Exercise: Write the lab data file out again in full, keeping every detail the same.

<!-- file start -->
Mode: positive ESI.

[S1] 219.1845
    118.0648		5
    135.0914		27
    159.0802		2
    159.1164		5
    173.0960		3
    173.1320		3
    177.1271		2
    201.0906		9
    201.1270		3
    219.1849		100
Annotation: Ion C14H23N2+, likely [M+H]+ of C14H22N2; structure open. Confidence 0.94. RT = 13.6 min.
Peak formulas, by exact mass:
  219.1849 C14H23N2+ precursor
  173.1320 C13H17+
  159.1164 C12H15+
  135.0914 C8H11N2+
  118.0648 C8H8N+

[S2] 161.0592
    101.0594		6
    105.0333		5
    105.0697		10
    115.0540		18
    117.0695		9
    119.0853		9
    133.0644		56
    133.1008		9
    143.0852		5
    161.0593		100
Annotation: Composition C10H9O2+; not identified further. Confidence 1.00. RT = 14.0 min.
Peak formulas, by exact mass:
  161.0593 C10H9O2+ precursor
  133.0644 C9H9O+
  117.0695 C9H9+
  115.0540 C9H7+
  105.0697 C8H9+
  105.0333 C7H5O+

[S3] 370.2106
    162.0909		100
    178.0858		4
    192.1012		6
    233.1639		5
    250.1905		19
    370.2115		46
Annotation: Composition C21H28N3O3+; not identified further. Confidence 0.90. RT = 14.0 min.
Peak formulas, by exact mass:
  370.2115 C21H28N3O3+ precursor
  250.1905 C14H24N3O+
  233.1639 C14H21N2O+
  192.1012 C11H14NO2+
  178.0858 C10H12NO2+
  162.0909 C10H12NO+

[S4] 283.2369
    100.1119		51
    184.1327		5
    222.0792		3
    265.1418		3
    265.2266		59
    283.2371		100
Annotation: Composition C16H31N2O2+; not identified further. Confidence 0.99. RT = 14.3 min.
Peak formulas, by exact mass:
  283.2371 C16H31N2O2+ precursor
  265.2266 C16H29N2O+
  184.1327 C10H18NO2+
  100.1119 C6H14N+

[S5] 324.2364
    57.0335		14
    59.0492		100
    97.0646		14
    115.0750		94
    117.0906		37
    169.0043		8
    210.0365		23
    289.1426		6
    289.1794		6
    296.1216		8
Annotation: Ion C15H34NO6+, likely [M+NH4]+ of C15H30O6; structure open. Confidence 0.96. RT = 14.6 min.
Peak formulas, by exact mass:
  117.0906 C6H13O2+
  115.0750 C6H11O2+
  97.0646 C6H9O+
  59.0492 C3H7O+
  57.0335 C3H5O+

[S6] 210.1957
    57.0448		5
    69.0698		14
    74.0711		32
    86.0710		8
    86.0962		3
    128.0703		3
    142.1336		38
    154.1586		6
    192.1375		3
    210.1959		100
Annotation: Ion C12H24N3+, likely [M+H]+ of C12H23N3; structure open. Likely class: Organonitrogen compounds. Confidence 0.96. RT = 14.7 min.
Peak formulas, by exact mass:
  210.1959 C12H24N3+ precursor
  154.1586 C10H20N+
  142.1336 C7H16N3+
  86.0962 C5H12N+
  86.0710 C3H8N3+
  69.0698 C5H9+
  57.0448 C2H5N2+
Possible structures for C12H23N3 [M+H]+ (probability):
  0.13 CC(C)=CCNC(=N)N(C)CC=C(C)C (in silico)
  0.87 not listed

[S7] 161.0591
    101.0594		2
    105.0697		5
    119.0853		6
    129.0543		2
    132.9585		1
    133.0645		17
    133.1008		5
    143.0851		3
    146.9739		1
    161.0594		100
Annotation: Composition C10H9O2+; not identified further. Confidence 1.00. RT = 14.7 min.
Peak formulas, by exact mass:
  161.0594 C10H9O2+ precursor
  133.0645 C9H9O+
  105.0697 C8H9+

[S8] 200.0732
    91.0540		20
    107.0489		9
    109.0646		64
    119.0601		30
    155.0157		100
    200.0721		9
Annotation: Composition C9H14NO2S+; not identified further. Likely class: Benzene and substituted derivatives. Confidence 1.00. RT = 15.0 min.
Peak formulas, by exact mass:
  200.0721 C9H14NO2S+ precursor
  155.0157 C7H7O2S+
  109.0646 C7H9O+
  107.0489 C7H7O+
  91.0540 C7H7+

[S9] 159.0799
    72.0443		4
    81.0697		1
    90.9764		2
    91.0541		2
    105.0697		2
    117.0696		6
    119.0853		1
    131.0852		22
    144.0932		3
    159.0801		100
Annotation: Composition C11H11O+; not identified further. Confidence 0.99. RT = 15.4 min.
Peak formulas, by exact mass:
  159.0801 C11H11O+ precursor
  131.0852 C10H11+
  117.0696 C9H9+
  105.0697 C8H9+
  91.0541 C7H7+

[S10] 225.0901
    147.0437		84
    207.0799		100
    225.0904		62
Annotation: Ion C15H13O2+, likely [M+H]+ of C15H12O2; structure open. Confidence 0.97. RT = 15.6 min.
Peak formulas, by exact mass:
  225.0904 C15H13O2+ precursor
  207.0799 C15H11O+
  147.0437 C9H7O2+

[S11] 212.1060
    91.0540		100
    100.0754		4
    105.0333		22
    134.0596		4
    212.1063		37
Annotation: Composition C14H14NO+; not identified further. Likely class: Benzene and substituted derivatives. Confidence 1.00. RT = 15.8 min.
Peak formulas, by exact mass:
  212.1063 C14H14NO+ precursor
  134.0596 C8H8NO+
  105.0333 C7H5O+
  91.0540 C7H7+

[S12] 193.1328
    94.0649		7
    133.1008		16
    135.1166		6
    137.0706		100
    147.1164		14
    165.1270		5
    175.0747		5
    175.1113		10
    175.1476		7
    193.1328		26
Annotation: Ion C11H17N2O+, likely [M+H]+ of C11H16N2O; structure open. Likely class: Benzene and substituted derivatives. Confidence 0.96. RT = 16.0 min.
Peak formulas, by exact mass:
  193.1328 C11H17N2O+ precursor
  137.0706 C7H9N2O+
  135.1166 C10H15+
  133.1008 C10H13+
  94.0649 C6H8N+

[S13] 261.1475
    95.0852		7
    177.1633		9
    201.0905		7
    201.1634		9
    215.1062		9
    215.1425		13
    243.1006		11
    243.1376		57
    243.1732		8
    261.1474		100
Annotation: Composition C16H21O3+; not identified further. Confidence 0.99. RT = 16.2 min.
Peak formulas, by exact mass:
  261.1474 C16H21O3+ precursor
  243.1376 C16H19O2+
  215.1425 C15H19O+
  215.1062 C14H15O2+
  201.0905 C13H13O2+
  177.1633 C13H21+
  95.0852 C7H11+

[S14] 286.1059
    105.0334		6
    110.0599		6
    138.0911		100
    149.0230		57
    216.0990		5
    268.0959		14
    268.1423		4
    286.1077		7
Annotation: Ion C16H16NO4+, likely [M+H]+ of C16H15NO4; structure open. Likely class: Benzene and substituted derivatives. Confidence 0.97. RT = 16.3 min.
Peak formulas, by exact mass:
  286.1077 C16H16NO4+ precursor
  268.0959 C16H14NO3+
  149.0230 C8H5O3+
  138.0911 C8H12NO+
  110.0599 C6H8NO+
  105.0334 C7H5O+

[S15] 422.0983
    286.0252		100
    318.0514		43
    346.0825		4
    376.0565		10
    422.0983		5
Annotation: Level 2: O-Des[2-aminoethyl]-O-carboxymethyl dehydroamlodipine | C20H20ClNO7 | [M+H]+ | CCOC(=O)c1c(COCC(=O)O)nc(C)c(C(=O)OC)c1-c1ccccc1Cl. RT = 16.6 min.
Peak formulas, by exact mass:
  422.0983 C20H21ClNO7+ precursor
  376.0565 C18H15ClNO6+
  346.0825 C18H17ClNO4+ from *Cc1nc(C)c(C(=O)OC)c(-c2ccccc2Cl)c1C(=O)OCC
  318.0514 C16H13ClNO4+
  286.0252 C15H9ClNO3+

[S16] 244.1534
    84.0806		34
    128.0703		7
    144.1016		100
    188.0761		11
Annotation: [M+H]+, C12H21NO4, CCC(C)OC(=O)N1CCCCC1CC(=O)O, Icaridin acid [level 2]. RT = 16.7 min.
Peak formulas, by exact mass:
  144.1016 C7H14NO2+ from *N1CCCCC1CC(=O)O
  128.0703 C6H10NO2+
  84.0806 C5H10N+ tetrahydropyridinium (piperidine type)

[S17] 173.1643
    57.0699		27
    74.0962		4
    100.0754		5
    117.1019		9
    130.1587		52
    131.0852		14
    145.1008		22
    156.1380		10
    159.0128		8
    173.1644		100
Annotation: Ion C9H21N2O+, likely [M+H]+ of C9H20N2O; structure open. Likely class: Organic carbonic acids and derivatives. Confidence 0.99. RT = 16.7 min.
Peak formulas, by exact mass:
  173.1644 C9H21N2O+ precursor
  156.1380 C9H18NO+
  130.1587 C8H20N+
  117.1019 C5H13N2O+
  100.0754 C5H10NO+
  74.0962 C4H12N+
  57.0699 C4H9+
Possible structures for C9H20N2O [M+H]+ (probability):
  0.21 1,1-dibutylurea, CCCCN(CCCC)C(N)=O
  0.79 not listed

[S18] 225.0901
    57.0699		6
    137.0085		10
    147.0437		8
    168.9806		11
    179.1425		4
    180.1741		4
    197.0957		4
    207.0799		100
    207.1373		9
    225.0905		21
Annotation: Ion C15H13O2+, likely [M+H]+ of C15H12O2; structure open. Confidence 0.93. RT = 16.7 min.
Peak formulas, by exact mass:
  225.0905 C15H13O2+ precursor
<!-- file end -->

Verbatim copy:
Mode: positive ESI.

[S1] 219.1845
    118.0648		5
    135.0914		27
    159.0802		2
    159.1164		5
    173.0960		3
    173.1320		3
    177.1271		2
    201.0906		9
    201.1270		3
    219.1849		100
Annotation: Ion C14H23N2+, likely [M+H]+ of C14H22N2; structure open. Confidence 0.94. RT = 13.6 min.
Peak formulas, by exact mass:
  219.1849 C14H23N2+ precursor
  173.1320 C13H17+
  159.1164 C12H15+
  135.0914 C8H11N2+
  118.0648 C8H8N+

[S2] 161.0592
    101.0594		6
    105.0333		5
    105.0697		10
    115.0540		18
    117.0695		9
    119.0853		9
    133.0644		56
    133.1008		9
    143.0852		5
    161.0593		100
Annotation: Composition C10H9O2+; not identified further. Confidence 1.00. RT = 14.0 min.
Peak formulas, by exact mass:
  161.0593 C10H9O2+ precursor
  133.0644 C9H9O+
  117.0695 C9H9+
  115.0540 C9H7+
  105.0697 C8H9+
  105.0333 C7H5O+

[S3] 370.2106
    162.0909		100
    178.0858		4
    192.1012		6
    233.1639		5
    250.1905		19
    370.2115		46
Annotation: Composition C21H28N3O3+; not identified further. Confidence 0.90. RT = 14.0 min.
Peak formulas, by exact mass:
  370.2115 C21H28N3O3+ precursor
  250.1905 C14H24N3O+
  233.1639 C14H21N2O+
  192.1012 C11H14NO2+
  178.0858 C10H12NO2+
  162.0909 C10H12NO+

[S4] 283.2369
    100.1119		51
    184.1327		5
    222.0792		3
    265.1418		3
    265.2266		59
    283.2371		100
Annotation: Composition C16H31N2O2+; not identified further. Confidence 0.99. RT = 14.3 min.
Peak formulas, by exact mass:
  283.2371 C16H31N2O2+ precursor
  265.2266 C16H29N2O+
  184.1327 C10H18NO2+
  100.1119 C6H14N+

[S5] 324.2364
    57.0335		14
    59.0492		100
    97.0646		14
    115.0750		94
    117.0906		37
    169.0043		8
    210.0365		23
    289.1426		6
    289.1794		6
    296.1216		8
Annotation: Ion C15H34NO6+, likely [M+NH4]+ of C15H30O6; structure open. Confidence 0.96. RT = 14.6 min.
Peak formulas, by exact mass:
  117.0906 C6H13O2+
  115.0750 C6H11O2+
  97.0646 C6H9O+
  59.0492 C3H7O+
  57.0335 C3H5O+

[S6] 210.1957
    57.0448		5
    69.0698		14
    74.0711		32
    86.0710		8
    86.0962		3
    128.0703		3
    142.1336		38
    154.1586		6
    192.1375		3
    210.1959		100
Annotation: Ion C12H24N3+, likely [M+H]+ of C12H23N3; structure open. Likely class: Organonitrogen compounds. Confidence 0.96. RT = 14.7 min.
Peak formulas, by exact mass:
  210.1959 C12H24N3+ precursor
  154.1586 C10H20N+
  142.1336 C7H16N3+
  86.0962 C5H12N+
  86.0710 C3H8N3+
  69.0698 C5H9+
  57.0448 C2H5N2+
Possible structures for C12H23N3 [M+H]+ (probability):
  0.13 CC(C)=CCNC(=N)N(C)CC=C(C)C (in silico)
  0.87 not listed

[S7] 161.0591
    101.0594		2
    105.0697		5
    119.0853		6
    129.0543		2
    132.9585		1
    133.0645		17
    133.1008		5
    143.0851		3
    146.9739		1
    161.0594		100
Annotation: Composition C10H9O2+; not identified further. Confidence 1.00. RT = 14.7 min.
Peak formulas, by exact mass:
  161.0594 C10H9O2+ precursor
  133.0645 C9H9O+
  105.0697 C8H9+

[S8] 200.0732
    91.0540		20
    107.0489		9
    109.0646		64
    119.0601		30
    155.0157		100
    200.0721		9
Annotation: Composition C9H14NO2S+; not identified further. Likely class: Benzene and substituted derivatives. Confidence 1.00. RT = 15.0 min.
Peak formulas, by exact mass:
  200.0721 C9H14NO2S+ precursor
  155.0157 C7H7O2S+
  109.0646 C7H9O+
  107.0489 C7H7O+
  91.0540 C7H7+

[S9] 159.0799
    72.0443		4
    81.0697		1
    90.9764		2
    91.0541		2
    105.0697		2
    117.0696		6
    119.0853		1
    131.0852		22
    144.0932		3
    159.0801		100
Annotation: Composition C11H11O+; not identified further. Confidence 0.99. RT = 15.4 min.
Peak formulas, by exact mass:
  159.0801 C11H11O+ precursor
  131.0852 C10H11+
  117.0696 C9H9+
  105.0697 C8H9+
  91.0541 C7H7+

[S10] 225.0901
    147.0437		84
    207.0799		100
    225.0904		62
Annotation: Ion C15H13O2+, likely [M+H]+ of C15H12O2; structure open. Confidence 0.97. RT = 15.6 min.
Peak formulas, by exact mass:
  225.0904 C15H13O2+ precursor
  207.0799 C15H11O+
  147.0437 C9H7O2+

[S11] 212.1060
    91.0540		100
    100.0754		4
    105.0333		22
    134.0596		4
    212.1063		37
Annotation: Composition C14H14NO+; not identified further. Likely class: Benzene and substituted derivatives. Confidence 1.00. RT = 15.8 min.
Peak formulas, by exact mass:
  212.1063 C14H14NO+ precursor
  134.0596 C8H8NO+
  105.0333 C7H5O+
  91.0540 C7H7+

[S12] 193.1328
    94.0649		7
    133.1008		16
    135.1166		6
    137.0706		100
    147.1164		14
    165.1270		5
    175.0747		5
    175.1113		10
    175.1476		7
    193.1328		26
Annotation: Ion C11H17N2O+, likely [M+H]+ of C11H16N2O; structure open. Likely class: Benzene and substituted derivatives. Confidence 0.96. RT = 16.0 min.
Peak formulas, by exact mass:
  193.1328 C11H17N2O+ precursor
  137.0706 C7H9N2O+
  135.1166 C10H15+
  133.1008 C10H13+
  94.0649 C6H8N+

[S13] 261.1475
    95.0852		7
    177.1633		9
    201.0905		7
    201.1634		9
    215.1062		9
    215.1425		13
    243.1006		11
    243.1376		57
    243.1732		8
    261.1474		100
Annotation: Composition C16H21O3+; not identified further. Confidence 0.99. RT = 16.2 min.
Peak formulas, by exact mass:
  261.1474 C16H21O3+ precursor
  243.1376 C16H19O2+
  215.1425 C15H19O+
  215.1062 C14H15O2+
  201.0905 C13H13O2+
  177.1633 C13H21+
  95.0852 C7H11+

[S14] 286.1059
    105.0334		6
    110.0599		6
    138.0911		100
    149.0230		57
    216.0990		5
    268.0959		14
    268.1423		4
    286.1077		7
Annotation: Ion C16H16NO4+, likely [M+H]+ of C16H15NO4; structure open. Likely class: Benzene and substituted derivatives. Confidence 0.97. RT = 16.3 min.
Peak formulas, by exact mass:
  286.1077 C16H16NO4+ precursor
  268.0959 C16H14NO3+
  149.0230 C8H5O3+
  138.0911 C8H12NO+
  110.0599 C6H8NO+
  105.0334 C7H5O+

[S15] 422.0983
    286.0252		100
    318.0514		43
    346.0825		4
    376.0565		10
    422.0983		5
Annotation: Level 2: O-Des[2-aminoethyl]-O-carboxymethyl dehydroamlodipine | C20H20ClNO7 | [M+H]+ | CCOC(=O)c1c(COCC(=O)O)nc(C)c(C(=O)OC)c1-c1ccccc1Cl. RT = 16.6 min.
Peak formulas, by exact mass:
  422.0983 C20H21ClNO7+ precursor
  376.0565 C18H15ClNO6+
  346.0825 C18H17ClNO4+ from *Cc1nc(C)c(C(=O)OC)c(-c2ccccc2Cl)c1C(=O)OCC
  318.0514 C16H13ClNO4+
  286.0252 C15H9ClNO3+

[S16] 244.1534
    84.0806		34
    128.0703		7
    144.1016		100
    188.0761		11
Annotation: [M+H]+, C12H21NO4, CCC(C)OC(=O)N1CCCCC1CC(=O)O, Icaridin acid [level 2]. RT = 16.7 min.
Peak formulas, by exact mass:
  144.1016 C7H14NO2+ from *N1CCCCC1CC(=O)O
  128.0703 C6H10NO2+
  84.0806 C5H10N+ tetrahydropyridinium (piperidine type)

[S17] 173.1643
    57.0699		27
    74.0962		4
    100.0754		5
    117.1019		9
    130.1587		52
    131.0852		14
    145.1008		22
    156.1380		10
    159.0128		8
    173.1644		100
Annotation: Ion C9H21N2O+, likely [M+H]+ of C9H20N2O; structure open. Likely class: Organic carbonic acids and derivatives. Confidence 0.99. RT = 16.7 min.
Peak formulas, by exact mass:
  173.1644 C9H21N2O+ precursor
  156.1380 C9H18NO+
  130.1587 C8H20N+
  117.1019 C5H13N2O+
  100.0754 C5H10NO+
  74.0962 C4H12N+
  57.0699 C4H9+
Possible structures for C9H20N2O [M+H]+ (probability):
  0.21 1,1-dibutylurea, CCCCN(CCCC)C(N)=O
  0.79 not listed

[S18] 225.0901
    57.0699		6
    137.0085		10
    147.0437		8
    168.9806		11
    179.1425		4
    180.1741		4
    197.0957		4
    207.0799		100
    207.1373		9
    225.0905		21
Annotation: Ion C15H13O2+, likely [M+H]+ of C15H12O2; structure open. Confidence 0.93. RT = 16.7 min.
Peak formulas, by exact mass:
  225.0905 C15H13O2+ precursor